I mentioned that this new style is evolving as I figure out what I like and what I don't. At first I was uncertain about this one in terms of the background's brilliant orange. I like the color, but I now realize there is just too much of it. So, I think I'll cover some of that and probably darken the blue-grey too. The latter will make her hair seem brighter with the added contrast.
Here's something I RARELY do. Paint the same picture twice. For one, I don't want to cover the same ground and two, it is not fair to the buyer of the first one to have a copy. Therefore, when I do repaint a picture, I'll do it in a different format. So the first one of this was square, with all of the extra being a continuation of the road at bottom. This one, being twice as wide as tall, has a very different feeling.
Molly and her life size portrait. She was also the model for the one in the curio cabiner behind her.
Many of the models were on hand including Hannah who attended with her husband, Ben, whom I have also painted. Since meeting Hannah in 2016, I have painted her 58 times! She is a wonderful model and collaborator. That's her in the Fine Art Connoisseur Magazine ad on my mainpage this month.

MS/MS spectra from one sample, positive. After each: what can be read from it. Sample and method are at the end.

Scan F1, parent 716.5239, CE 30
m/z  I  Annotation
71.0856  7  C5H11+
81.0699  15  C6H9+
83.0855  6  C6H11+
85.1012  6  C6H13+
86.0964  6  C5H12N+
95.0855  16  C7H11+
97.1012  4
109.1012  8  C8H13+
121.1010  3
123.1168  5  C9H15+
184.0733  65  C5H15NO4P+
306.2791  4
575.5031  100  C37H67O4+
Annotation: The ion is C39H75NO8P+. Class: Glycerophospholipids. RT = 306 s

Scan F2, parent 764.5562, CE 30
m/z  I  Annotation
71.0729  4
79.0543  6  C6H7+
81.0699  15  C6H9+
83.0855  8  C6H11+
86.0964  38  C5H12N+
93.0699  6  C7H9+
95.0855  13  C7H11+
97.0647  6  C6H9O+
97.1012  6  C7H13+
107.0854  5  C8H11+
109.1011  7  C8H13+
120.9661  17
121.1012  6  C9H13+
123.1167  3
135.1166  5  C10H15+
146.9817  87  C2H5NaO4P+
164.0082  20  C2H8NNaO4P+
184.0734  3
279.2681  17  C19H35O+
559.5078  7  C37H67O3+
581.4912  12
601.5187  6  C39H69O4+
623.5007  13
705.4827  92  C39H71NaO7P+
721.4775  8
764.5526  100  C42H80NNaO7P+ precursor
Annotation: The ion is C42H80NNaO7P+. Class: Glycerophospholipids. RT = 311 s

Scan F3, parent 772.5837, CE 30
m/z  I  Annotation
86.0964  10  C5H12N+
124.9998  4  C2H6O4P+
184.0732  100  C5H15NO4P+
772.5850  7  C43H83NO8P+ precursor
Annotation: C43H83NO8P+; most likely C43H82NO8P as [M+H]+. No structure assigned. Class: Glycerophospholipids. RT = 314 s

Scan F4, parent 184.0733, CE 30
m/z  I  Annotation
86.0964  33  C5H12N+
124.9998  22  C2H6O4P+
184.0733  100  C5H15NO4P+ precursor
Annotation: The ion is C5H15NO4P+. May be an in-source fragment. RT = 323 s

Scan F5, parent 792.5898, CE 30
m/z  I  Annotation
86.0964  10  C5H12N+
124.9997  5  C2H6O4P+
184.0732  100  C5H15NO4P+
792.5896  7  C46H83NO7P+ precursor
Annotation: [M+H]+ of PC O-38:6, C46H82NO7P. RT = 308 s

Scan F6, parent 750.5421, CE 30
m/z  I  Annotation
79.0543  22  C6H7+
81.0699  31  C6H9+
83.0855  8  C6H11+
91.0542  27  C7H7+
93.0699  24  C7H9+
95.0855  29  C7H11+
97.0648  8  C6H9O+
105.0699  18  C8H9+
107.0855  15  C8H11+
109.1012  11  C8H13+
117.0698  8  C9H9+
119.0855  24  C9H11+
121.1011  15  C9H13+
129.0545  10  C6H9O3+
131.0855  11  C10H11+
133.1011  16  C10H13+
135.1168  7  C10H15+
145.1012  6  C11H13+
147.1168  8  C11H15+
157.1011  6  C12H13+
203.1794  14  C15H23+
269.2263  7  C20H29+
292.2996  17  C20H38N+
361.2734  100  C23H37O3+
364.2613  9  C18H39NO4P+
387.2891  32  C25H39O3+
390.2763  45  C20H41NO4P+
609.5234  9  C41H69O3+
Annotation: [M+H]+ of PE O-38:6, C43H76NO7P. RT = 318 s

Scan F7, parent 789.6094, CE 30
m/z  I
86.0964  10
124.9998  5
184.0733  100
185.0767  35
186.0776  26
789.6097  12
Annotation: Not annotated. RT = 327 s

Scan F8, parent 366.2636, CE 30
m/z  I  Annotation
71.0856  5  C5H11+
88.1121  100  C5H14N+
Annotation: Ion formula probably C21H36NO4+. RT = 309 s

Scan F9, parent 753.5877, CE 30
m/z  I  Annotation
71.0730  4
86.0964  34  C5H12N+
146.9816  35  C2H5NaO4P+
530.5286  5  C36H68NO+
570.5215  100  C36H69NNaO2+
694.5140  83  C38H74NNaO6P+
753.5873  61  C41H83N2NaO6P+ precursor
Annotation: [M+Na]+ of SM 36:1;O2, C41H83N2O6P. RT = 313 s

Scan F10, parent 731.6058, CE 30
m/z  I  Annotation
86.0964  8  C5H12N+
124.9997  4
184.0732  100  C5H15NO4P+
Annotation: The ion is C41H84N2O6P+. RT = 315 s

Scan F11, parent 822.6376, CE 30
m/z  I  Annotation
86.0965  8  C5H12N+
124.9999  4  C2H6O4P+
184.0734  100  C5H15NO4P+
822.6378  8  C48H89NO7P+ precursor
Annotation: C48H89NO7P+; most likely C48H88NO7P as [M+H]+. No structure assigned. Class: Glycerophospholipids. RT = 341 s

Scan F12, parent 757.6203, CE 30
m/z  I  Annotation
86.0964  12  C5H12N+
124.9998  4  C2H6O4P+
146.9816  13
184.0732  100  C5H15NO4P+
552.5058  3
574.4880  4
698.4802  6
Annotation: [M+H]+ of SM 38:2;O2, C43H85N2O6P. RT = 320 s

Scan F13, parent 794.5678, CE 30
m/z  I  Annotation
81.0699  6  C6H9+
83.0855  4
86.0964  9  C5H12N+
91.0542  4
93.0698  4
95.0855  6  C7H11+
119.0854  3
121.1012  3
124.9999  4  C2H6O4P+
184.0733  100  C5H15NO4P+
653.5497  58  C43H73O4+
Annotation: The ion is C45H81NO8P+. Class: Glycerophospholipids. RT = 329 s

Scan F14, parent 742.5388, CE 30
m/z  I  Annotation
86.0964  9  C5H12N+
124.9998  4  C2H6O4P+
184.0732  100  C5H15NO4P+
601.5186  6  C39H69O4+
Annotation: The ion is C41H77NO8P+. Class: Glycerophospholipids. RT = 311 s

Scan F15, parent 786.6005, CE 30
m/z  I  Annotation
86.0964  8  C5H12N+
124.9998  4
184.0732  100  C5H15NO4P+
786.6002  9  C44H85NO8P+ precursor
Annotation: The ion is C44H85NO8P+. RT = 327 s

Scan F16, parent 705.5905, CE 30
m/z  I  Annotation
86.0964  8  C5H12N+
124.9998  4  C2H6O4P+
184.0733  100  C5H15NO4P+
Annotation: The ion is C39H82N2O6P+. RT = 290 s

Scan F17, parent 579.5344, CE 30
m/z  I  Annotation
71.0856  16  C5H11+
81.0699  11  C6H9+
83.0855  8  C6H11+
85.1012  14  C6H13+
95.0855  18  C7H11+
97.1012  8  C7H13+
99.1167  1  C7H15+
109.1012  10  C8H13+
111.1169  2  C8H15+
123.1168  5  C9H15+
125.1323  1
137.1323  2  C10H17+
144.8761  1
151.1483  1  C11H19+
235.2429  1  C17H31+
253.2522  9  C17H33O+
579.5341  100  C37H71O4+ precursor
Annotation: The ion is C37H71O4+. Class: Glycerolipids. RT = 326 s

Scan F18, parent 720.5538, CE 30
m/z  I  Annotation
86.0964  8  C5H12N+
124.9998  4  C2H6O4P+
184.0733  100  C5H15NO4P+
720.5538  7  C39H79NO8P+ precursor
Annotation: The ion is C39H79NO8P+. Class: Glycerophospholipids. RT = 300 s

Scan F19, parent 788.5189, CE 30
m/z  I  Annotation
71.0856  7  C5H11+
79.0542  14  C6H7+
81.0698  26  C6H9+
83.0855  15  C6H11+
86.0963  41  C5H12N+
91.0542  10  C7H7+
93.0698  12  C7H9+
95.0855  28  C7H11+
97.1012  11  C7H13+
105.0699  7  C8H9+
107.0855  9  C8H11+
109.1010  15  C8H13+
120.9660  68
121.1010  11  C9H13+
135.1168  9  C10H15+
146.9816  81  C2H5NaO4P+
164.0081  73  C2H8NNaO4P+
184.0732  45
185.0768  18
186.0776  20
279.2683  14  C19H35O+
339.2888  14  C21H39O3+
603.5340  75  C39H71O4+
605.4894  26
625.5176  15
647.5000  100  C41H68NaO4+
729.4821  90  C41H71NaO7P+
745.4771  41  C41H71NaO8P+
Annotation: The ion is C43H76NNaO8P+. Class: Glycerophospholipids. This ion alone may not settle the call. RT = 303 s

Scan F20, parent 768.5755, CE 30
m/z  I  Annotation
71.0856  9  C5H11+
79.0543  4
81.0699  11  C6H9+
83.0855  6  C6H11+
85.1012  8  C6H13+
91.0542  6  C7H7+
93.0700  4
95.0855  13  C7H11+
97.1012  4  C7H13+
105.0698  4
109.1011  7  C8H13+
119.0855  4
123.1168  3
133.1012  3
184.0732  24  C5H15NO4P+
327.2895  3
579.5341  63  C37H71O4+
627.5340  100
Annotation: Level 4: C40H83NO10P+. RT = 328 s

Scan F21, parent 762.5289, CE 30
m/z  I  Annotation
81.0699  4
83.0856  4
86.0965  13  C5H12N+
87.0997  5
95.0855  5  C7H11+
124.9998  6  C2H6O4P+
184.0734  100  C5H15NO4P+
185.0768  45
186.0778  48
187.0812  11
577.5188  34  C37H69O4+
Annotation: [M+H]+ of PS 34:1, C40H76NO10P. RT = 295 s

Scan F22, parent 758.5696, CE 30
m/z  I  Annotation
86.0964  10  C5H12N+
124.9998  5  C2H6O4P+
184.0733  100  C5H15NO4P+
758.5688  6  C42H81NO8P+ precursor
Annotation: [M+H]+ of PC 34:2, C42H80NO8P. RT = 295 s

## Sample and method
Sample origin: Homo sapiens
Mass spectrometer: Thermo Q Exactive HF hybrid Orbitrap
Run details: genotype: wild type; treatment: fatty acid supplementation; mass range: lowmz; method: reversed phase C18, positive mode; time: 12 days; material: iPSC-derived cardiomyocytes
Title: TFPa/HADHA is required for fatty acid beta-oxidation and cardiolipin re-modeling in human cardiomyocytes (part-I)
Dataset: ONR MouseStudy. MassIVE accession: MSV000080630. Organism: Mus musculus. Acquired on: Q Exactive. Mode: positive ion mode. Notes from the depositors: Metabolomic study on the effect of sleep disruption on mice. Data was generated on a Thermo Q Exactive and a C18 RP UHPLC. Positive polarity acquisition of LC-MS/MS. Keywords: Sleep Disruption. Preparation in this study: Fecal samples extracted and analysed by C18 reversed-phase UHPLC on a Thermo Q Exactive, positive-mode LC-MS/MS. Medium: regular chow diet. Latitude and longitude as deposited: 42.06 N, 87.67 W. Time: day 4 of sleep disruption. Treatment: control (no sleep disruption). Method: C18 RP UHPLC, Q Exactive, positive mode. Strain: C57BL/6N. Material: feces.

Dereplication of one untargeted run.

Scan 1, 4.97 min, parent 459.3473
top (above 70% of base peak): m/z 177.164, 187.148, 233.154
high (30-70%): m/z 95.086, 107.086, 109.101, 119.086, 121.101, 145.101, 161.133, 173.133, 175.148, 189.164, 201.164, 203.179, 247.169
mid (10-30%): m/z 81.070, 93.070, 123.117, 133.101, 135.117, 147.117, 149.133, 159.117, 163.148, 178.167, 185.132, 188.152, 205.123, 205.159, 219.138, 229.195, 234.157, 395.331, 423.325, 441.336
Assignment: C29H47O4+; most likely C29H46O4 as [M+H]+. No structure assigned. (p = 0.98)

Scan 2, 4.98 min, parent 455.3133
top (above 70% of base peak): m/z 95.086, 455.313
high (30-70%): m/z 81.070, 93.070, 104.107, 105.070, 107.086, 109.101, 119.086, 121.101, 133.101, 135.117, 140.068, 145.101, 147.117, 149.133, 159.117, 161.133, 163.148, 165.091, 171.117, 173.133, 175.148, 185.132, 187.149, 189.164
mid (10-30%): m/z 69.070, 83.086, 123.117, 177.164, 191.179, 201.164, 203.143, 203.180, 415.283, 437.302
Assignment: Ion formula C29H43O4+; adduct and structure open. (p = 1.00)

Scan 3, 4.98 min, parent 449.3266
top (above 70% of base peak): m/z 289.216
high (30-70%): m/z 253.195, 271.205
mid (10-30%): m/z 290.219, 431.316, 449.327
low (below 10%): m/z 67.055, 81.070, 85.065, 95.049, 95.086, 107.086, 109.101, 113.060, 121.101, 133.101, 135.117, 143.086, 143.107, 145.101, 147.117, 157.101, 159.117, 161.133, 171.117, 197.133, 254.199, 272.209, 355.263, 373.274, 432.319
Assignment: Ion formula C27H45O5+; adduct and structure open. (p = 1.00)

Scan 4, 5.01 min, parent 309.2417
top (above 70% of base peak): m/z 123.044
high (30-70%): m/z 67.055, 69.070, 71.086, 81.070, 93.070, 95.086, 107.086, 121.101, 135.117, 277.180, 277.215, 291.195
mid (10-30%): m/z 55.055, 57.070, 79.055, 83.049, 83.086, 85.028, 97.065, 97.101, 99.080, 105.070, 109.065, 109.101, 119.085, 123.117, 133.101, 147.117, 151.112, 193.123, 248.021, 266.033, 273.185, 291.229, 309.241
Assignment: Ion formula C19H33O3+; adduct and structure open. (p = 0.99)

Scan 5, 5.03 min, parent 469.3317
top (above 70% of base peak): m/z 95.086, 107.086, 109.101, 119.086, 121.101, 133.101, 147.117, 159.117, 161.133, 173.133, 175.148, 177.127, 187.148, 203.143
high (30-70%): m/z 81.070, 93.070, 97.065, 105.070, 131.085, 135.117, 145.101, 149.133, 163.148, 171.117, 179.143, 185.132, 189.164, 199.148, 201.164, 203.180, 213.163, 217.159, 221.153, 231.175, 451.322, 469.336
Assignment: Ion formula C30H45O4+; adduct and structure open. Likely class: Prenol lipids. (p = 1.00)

Here are more of the paintings with a looser more abstract style. See the main page for a better description. In future work along these lines, I plan to simplify the clothing, perhaps down to one single color with no shading at all. The dress may be only defined by it's edges and where the model's arms, legs, neck and hair intersect it. One in the future from the model below may show the dress entirely in gold foil. This new direction has really energized me and I am enjoying painting more than I have in years. And I have ALWAYS loved painting!
I thought by simplifying backgrounds, it would make it easier. But in reality, it has made it much more challenging and time consuming. They are done in many layers from quick washes where paint is allowed to drip to slathering on thick paint and then going over that (or scraping it off) to find a more pleasing solution. The background above was altered four times.